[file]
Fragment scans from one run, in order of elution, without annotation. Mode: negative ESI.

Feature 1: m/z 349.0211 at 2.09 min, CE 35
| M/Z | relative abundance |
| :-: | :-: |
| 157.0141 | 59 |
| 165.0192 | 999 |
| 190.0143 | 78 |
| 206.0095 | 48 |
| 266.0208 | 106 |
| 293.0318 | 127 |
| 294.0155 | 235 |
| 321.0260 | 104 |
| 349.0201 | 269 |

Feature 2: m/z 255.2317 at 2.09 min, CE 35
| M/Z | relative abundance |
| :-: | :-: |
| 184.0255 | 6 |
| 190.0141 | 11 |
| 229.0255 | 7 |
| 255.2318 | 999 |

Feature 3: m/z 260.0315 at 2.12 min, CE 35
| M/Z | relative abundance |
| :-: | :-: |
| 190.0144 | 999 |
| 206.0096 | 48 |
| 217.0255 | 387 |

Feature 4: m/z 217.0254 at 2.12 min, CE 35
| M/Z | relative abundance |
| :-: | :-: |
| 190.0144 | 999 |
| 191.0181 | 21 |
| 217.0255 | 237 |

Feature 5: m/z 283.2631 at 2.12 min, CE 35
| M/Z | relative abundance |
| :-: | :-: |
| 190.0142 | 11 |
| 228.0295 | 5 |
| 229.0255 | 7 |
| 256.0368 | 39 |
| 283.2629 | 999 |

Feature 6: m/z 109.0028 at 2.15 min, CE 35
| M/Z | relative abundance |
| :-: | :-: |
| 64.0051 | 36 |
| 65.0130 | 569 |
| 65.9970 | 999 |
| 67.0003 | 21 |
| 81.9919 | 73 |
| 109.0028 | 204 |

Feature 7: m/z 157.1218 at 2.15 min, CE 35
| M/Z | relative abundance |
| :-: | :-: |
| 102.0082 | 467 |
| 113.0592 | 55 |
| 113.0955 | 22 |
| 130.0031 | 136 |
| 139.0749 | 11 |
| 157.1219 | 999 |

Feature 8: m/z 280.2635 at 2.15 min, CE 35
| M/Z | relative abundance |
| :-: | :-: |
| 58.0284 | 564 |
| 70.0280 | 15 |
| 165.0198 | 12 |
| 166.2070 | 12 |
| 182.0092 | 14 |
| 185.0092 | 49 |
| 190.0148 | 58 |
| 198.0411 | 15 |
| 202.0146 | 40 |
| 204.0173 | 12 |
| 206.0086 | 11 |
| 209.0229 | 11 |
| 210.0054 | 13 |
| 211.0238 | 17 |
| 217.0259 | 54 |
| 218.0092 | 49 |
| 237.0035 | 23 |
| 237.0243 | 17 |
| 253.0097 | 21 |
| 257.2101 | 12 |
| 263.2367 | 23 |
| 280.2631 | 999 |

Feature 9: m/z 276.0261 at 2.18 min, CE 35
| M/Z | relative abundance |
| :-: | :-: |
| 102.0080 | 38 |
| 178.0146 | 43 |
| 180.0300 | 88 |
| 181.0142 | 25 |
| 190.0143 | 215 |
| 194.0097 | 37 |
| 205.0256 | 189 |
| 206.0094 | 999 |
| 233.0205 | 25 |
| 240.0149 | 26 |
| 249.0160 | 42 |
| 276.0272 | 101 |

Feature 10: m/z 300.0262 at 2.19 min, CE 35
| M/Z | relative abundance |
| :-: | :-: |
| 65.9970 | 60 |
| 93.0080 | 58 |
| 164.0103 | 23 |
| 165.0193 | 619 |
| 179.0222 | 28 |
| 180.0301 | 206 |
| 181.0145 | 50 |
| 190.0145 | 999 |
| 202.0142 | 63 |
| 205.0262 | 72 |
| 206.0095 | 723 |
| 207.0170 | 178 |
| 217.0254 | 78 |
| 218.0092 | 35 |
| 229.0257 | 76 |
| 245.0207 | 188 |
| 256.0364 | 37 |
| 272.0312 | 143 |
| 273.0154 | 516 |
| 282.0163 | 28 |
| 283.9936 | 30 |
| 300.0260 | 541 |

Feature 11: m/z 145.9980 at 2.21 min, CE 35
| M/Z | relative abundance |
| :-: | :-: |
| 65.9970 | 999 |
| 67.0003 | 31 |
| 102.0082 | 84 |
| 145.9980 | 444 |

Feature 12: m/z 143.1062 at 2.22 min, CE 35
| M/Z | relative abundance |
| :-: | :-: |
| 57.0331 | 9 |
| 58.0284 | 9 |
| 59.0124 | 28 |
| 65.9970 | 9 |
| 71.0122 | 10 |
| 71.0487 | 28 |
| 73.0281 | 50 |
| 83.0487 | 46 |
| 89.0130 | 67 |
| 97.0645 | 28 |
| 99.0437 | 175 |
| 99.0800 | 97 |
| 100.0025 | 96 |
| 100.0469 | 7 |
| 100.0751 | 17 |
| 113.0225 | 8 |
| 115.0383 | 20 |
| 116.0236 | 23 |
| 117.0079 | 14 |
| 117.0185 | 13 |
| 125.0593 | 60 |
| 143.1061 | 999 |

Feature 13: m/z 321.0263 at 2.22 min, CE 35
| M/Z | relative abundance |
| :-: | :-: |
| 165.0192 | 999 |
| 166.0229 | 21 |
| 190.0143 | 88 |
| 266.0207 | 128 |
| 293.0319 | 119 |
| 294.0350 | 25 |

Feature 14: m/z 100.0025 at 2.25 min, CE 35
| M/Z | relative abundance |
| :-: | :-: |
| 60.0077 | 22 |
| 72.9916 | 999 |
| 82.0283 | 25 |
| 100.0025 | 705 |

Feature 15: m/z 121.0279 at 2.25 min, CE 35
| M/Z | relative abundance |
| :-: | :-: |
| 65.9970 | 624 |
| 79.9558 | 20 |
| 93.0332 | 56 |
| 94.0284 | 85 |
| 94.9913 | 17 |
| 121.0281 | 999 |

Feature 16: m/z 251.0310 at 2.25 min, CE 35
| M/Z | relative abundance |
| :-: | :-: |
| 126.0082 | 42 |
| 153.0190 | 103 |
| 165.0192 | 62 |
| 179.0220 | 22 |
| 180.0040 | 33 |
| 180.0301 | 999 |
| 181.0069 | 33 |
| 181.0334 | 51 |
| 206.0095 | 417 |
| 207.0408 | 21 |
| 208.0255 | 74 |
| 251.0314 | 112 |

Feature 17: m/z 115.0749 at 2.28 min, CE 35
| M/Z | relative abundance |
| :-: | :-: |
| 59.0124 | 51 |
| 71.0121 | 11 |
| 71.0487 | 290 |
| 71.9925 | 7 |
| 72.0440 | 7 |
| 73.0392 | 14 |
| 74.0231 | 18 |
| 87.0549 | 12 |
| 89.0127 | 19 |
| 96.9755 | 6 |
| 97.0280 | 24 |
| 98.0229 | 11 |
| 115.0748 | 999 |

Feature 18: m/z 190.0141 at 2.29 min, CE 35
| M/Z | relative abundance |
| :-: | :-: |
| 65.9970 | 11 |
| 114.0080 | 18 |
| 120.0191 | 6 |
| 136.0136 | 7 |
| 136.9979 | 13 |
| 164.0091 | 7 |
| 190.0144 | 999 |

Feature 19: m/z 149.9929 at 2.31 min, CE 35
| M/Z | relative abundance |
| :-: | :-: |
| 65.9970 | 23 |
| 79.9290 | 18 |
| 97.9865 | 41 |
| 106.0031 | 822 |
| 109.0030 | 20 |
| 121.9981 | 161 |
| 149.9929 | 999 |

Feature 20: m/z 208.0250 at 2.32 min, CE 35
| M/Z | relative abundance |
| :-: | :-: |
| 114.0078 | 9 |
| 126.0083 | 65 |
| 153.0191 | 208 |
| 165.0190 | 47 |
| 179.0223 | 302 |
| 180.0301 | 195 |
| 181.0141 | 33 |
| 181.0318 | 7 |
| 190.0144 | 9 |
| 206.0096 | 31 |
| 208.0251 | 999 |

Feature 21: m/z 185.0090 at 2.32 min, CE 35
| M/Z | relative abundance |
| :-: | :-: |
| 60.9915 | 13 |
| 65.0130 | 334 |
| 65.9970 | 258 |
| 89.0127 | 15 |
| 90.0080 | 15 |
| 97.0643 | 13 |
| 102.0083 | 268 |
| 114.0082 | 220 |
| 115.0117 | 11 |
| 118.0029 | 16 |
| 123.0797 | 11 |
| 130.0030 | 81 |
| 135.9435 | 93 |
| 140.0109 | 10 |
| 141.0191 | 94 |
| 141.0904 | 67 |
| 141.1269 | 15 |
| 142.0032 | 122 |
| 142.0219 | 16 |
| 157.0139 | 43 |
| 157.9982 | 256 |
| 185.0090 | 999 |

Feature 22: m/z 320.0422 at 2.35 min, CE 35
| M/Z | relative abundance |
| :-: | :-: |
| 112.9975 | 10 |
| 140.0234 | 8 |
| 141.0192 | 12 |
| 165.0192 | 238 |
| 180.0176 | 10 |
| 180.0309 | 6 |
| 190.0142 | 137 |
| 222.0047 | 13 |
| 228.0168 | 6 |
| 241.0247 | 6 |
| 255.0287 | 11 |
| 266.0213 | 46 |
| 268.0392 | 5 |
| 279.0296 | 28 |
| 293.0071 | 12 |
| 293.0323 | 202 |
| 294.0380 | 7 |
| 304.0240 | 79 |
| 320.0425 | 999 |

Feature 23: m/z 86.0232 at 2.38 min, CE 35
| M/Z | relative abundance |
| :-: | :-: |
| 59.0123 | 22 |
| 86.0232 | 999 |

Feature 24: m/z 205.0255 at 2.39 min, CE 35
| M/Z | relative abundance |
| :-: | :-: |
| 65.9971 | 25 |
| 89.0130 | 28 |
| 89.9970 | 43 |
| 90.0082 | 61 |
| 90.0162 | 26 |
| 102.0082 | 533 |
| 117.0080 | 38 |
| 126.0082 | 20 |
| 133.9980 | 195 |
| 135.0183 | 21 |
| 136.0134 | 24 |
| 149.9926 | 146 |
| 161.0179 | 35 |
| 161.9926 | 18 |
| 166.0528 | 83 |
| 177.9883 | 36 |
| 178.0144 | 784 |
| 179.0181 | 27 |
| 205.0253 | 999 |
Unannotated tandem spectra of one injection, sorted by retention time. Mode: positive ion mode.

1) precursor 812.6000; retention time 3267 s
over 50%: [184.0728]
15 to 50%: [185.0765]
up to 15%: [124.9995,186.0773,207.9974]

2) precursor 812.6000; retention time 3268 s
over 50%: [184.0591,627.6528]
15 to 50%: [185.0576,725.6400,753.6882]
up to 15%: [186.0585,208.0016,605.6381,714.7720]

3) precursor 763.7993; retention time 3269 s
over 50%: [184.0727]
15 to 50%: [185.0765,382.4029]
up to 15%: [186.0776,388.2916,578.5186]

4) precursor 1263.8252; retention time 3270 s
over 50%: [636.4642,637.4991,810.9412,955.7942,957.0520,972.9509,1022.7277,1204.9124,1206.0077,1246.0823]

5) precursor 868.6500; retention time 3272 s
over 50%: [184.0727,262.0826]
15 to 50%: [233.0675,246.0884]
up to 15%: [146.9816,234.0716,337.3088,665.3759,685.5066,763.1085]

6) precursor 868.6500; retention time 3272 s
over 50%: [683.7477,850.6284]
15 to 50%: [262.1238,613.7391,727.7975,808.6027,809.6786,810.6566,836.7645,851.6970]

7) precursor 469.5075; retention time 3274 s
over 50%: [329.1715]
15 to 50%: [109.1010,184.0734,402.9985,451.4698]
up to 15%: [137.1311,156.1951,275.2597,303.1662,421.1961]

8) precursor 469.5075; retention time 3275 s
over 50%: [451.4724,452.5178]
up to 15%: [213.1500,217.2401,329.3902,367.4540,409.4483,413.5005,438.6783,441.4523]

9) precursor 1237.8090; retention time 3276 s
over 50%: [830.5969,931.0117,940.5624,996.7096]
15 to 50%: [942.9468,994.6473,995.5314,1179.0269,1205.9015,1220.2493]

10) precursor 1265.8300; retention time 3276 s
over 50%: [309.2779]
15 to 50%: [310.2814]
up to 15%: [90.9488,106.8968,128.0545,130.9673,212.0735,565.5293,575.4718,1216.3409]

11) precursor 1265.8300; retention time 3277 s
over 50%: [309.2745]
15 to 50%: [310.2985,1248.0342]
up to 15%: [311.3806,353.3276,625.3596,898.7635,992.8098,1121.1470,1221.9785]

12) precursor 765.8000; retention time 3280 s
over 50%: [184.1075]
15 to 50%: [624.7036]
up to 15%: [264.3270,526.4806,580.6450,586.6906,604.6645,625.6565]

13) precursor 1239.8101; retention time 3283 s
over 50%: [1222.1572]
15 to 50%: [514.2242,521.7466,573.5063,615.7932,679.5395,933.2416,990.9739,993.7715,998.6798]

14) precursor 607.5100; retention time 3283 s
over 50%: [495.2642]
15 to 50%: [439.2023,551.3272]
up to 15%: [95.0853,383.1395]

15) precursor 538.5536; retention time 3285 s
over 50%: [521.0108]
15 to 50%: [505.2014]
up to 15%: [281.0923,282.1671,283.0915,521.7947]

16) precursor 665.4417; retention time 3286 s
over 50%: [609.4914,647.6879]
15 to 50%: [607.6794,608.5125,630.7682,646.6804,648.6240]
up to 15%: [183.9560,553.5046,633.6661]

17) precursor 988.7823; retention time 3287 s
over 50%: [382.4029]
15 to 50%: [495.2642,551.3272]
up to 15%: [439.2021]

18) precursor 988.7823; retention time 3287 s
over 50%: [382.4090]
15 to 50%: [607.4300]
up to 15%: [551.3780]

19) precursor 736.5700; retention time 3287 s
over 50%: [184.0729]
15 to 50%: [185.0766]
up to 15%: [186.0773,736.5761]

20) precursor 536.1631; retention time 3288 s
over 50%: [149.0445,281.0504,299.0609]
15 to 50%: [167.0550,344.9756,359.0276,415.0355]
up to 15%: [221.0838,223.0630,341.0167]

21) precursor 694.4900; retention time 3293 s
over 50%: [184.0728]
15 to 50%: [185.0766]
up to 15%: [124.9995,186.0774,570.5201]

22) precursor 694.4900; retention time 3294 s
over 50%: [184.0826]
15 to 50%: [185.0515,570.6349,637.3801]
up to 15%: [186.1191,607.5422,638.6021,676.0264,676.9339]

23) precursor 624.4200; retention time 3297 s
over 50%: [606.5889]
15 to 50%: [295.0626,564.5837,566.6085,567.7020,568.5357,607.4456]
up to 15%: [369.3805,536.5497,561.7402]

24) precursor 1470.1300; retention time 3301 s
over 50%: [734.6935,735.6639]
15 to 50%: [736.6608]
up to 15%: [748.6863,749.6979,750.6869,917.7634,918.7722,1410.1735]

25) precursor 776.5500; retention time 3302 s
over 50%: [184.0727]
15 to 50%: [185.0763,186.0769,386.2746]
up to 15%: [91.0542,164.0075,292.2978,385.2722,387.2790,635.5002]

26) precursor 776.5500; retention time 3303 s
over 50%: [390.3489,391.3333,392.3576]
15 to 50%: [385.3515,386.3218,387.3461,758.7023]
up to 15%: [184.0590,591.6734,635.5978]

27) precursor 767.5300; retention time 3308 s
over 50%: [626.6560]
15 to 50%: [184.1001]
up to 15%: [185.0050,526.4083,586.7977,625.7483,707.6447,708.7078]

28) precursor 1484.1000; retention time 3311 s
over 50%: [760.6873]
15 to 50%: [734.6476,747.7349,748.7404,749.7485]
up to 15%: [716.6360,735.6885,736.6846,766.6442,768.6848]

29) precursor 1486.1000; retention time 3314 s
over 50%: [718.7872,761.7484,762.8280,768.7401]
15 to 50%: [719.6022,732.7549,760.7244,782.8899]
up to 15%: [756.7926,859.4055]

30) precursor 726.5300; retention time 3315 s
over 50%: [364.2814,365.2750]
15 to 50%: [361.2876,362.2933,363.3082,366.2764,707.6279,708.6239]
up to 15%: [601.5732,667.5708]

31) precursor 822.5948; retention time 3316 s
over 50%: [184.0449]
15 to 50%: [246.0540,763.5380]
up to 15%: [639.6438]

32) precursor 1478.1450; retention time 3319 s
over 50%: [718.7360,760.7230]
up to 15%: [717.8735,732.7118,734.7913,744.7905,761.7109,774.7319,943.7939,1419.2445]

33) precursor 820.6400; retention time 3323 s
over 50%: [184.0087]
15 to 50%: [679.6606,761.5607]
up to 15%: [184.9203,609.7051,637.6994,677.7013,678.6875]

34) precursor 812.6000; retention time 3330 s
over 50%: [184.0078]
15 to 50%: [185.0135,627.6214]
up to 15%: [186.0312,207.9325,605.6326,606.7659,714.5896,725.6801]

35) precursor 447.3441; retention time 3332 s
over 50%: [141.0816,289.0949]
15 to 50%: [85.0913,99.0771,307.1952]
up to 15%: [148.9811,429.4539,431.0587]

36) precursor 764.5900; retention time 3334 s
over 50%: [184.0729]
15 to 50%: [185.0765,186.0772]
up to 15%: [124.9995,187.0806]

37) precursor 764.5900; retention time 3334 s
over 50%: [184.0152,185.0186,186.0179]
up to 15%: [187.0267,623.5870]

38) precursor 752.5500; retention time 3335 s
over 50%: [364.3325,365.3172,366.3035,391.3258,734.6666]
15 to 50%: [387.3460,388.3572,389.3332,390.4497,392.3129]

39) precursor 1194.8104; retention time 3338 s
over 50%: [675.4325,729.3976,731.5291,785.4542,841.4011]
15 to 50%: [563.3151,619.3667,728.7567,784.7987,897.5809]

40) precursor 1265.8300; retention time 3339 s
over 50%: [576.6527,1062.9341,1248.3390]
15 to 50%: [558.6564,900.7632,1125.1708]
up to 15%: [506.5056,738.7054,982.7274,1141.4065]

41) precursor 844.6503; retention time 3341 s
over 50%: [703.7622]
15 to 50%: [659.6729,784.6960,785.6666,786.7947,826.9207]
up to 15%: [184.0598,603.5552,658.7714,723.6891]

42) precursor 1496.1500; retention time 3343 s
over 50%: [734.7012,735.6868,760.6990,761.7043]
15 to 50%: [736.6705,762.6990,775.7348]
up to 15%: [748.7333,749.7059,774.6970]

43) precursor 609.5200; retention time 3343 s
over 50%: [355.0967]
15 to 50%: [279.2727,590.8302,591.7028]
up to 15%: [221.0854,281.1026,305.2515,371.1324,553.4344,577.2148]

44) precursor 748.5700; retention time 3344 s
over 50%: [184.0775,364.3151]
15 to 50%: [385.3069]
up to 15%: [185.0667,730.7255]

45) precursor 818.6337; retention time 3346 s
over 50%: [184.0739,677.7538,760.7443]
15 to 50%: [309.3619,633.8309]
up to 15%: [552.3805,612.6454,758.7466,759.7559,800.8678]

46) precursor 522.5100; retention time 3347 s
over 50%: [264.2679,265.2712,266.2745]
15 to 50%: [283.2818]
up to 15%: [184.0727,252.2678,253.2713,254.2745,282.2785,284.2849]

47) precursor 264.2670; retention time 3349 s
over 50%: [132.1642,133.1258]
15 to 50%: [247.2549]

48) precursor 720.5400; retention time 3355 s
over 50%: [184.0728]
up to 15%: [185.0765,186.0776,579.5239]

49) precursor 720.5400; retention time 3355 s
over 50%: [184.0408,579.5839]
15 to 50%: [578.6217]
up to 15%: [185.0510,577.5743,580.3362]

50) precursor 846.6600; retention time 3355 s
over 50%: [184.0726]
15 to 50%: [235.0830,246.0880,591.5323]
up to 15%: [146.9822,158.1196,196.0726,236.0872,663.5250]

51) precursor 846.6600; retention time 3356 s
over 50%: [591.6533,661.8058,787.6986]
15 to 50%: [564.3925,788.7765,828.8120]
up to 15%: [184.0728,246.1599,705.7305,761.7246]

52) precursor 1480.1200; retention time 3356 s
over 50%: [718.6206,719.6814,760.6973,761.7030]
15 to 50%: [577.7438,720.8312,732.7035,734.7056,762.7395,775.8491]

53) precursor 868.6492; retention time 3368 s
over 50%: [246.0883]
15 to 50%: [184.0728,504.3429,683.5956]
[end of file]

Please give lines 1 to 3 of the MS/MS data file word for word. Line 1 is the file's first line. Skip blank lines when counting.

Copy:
Fragment scans from one run, in order of elution, without annotation. Mode: negative ESI.

Feature 1: m/z 349.0211 at 2.09 min, CE 35
| M/Z | relative abundance |